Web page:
It is a fine hotel with a big brand name and built to a remarkably high standard. A short work stay in between pandemic lockdowns beckoned. A welcome respite from it all. This time, my radar was tuning in to different stimuli. No longer was my focus on warm welcomes, quiet bedrooms and the standard facilities we all took for granted. No, this time it was different. Safety, cleanliness, Covid cleaning protocols, distance, speed, lack of chit-chat, space, sanitiser and on it went. This time, the things we used to look for are now fundamentals, this time, it is all about how you are going to protect me.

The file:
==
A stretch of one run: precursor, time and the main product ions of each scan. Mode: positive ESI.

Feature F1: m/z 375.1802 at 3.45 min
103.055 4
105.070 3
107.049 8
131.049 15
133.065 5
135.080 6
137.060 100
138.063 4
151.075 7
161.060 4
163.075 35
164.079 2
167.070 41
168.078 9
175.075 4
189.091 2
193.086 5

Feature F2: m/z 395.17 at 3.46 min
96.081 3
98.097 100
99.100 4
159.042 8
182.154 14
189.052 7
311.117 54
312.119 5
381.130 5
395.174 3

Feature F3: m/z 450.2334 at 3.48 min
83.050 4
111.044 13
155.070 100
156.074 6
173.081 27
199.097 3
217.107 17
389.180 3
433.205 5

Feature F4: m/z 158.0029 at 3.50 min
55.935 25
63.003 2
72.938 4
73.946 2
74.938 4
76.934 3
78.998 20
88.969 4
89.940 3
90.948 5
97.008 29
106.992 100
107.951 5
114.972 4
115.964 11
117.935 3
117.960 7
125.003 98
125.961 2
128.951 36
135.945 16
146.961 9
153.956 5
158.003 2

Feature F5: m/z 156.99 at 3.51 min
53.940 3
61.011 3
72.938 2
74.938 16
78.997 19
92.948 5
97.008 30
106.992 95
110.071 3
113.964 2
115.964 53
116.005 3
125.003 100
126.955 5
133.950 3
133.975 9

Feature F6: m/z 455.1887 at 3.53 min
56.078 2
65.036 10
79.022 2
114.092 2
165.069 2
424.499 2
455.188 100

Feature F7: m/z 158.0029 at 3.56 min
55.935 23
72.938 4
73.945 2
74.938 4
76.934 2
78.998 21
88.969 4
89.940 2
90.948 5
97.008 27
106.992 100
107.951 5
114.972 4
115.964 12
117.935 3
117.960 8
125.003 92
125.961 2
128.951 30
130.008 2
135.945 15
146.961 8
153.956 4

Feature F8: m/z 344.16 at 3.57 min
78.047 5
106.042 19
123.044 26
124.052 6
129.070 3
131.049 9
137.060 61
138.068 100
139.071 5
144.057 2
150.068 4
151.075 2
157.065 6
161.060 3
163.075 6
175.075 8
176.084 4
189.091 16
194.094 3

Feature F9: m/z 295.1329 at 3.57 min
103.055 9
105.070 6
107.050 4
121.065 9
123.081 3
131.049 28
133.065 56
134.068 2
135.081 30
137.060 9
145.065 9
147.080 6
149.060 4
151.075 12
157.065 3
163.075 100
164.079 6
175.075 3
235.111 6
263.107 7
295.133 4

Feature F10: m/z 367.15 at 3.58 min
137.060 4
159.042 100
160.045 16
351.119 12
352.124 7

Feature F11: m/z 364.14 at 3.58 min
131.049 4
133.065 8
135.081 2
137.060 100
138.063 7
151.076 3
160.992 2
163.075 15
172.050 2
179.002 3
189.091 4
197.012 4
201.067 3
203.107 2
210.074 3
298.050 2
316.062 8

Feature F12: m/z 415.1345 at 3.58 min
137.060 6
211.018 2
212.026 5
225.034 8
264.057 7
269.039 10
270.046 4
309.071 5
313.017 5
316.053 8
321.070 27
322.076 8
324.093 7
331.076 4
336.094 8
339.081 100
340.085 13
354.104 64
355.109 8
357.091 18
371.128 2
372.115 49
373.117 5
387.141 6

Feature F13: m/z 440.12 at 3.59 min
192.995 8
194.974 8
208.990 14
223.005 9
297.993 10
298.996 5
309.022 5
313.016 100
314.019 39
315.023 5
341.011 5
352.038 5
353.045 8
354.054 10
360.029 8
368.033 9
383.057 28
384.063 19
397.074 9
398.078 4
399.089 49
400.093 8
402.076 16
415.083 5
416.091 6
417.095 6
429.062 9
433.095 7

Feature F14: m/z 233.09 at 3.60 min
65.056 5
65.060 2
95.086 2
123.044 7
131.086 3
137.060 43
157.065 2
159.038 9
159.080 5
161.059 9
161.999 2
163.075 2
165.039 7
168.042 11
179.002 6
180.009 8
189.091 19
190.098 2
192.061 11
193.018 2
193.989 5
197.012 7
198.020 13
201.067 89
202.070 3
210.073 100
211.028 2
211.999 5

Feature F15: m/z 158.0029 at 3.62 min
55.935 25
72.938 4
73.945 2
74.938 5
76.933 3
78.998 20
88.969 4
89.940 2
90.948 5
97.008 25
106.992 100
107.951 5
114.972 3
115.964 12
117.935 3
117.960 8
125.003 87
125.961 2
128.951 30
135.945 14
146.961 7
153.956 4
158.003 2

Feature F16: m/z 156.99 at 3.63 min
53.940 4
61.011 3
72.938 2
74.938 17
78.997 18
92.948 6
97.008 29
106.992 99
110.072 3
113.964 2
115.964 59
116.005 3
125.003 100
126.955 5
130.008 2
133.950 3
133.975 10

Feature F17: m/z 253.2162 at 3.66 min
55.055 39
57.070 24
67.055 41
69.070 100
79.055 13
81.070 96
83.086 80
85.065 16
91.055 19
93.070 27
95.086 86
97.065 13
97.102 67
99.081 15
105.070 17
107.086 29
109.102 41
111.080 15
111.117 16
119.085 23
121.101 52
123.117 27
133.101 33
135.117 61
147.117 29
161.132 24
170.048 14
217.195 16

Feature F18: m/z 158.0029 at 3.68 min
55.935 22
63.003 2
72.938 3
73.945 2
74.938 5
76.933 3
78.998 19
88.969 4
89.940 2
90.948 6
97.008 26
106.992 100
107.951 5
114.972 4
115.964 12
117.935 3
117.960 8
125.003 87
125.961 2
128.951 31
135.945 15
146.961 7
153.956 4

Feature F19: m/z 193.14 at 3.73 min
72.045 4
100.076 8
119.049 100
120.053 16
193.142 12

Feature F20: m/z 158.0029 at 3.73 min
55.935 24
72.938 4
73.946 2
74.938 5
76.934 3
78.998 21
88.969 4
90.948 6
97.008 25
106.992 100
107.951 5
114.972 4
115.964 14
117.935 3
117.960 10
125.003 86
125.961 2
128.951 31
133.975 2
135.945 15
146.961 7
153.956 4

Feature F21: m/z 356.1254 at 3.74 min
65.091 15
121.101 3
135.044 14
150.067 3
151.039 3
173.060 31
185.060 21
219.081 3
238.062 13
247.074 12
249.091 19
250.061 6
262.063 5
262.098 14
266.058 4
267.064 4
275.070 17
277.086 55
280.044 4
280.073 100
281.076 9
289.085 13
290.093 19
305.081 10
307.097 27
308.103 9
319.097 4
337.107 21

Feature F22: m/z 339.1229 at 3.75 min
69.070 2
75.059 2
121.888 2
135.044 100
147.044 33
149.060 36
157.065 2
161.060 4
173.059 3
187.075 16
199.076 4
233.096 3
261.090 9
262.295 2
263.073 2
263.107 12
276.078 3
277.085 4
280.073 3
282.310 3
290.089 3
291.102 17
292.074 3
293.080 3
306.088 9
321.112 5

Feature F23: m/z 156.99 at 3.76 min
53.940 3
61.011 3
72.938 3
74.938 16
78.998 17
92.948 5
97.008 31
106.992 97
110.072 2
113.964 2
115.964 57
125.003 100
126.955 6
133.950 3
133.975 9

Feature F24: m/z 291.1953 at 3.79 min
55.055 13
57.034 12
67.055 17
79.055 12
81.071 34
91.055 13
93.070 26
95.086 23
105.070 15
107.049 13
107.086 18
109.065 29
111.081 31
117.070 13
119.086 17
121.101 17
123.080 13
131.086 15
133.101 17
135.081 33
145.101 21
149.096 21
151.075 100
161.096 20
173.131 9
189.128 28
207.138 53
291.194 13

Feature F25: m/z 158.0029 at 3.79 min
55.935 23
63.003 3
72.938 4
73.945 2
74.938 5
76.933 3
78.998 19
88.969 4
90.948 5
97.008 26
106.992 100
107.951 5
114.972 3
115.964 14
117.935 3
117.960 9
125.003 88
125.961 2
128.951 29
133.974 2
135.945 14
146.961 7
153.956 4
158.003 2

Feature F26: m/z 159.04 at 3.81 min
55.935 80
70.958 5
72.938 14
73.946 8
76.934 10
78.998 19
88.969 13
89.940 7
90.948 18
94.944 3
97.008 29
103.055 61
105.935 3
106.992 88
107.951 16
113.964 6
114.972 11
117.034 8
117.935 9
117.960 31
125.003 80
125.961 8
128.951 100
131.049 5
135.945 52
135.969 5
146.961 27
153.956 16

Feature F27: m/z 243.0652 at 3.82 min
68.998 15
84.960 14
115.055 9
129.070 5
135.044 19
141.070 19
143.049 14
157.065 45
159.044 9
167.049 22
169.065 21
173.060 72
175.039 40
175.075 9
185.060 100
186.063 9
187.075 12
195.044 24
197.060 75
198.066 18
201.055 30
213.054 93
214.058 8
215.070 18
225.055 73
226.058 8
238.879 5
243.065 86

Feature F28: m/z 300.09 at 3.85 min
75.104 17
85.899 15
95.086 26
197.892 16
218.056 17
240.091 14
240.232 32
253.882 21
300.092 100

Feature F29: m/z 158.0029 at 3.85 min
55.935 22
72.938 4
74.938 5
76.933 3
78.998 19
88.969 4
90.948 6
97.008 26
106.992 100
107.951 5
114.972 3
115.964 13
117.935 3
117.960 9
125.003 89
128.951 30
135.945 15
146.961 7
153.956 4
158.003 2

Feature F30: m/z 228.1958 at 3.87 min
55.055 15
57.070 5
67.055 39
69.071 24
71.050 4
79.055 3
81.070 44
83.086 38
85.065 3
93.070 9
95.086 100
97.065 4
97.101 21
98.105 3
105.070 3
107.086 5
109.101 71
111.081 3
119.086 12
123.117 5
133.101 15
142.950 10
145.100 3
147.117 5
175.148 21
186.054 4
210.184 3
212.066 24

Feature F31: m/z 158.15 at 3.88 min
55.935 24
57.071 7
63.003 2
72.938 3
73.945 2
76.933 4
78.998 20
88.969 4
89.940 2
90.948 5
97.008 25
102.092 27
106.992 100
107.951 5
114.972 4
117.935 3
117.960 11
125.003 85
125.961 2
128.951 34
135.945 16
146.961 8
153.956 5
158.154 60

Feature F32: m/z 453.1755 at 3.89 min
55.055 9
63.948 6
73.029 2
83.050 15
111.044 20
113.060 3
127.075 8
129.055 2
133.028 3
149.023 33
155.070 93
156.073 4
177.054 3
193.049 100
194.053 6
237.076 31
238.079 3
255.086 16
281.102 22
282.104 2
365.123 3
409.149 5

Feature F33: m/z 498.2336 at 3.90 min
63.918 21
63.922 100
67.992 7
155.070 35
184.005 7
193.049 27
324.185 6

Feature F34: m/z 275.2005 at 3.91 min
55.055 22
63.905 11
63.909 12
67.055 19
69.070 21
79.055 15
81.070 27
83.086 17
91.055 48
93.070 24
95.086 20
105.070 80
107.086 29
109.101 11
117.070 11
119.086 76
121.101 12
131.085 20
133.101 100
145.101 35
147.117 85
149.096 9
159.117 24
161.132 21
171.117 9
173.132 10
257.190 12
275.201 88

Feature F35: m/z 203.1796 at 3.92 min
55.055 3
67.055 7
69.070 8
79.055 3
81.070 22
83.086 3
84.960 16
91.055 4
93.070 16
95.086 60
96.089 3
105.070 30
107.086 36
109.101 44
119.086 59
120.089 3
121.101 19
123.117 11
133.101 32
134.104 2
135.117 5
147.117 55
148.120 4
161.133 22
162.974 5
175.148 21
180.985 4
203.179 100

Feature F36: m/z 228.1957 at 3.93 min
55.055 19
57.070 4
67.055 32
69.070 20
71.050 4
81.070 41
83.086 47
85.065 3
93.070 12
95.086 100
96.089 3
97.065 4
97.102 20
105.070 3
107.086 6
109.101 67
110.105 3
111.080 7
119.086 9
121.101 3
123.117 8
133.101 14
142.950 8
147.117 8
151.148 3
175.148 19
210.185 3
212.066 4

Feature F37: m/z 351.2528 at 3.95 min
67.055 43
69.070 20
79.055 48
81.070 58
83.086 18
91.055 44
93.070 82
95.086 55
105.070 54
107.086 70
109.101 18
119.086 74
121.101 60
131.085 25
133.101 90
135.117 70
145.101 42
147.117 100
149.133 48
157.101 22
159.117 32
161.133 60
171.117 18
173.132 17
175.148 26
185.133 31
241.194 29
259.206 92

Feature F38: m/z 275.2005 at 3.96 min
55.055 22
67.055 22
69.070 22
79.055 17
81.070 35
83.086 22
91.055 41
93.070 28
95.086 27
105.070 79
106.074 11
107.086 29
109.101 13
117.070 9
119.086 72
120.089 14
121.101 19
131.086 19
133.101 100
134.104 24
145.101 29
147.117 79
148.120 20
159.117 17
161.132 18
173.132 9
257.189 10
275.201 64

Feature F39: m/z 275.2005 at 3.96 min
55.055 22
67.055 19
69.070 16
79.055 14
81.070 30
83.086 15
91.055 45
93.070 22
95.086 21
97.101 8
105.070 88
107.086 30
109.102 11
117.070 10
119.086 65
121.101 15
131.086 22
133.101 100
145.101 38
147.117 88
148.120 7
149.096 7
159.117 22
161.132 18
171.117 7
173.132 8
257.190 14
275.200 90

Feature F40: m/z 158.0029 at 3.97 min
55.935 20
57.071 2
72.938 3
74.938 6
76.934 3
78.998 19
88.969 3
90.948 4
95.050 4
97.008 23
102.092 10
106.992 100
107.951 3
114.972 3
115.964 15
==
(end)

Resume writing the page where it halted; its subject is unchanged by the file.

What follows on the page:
It was a well-known hotel with vigorous marketing. They were up to speed early and pumped out many well-tuned messages about care, standards, space and hygiene. It was slick, it was relevant. It gave me some comfort given the threat to all of us. I booked it and I checked in.
My room was on the 4th floor. Exiting the elevator, I turned right towards my room. As I got closer to my room, I could hear someone coughing. Nearer still and the coughing was louder and endless. I was almost afraid to turn the corner. I did. 2 housekeepers stood face to face, no masks, chatting loudly in between the coughing. They had beautiful uniforms and face masks worn around their neck. I felt like I had walked into a fatal mist. Politely, I said “Would you mind wearing your masks please?” One did, the other showed complete disdain and could not have responded any slower.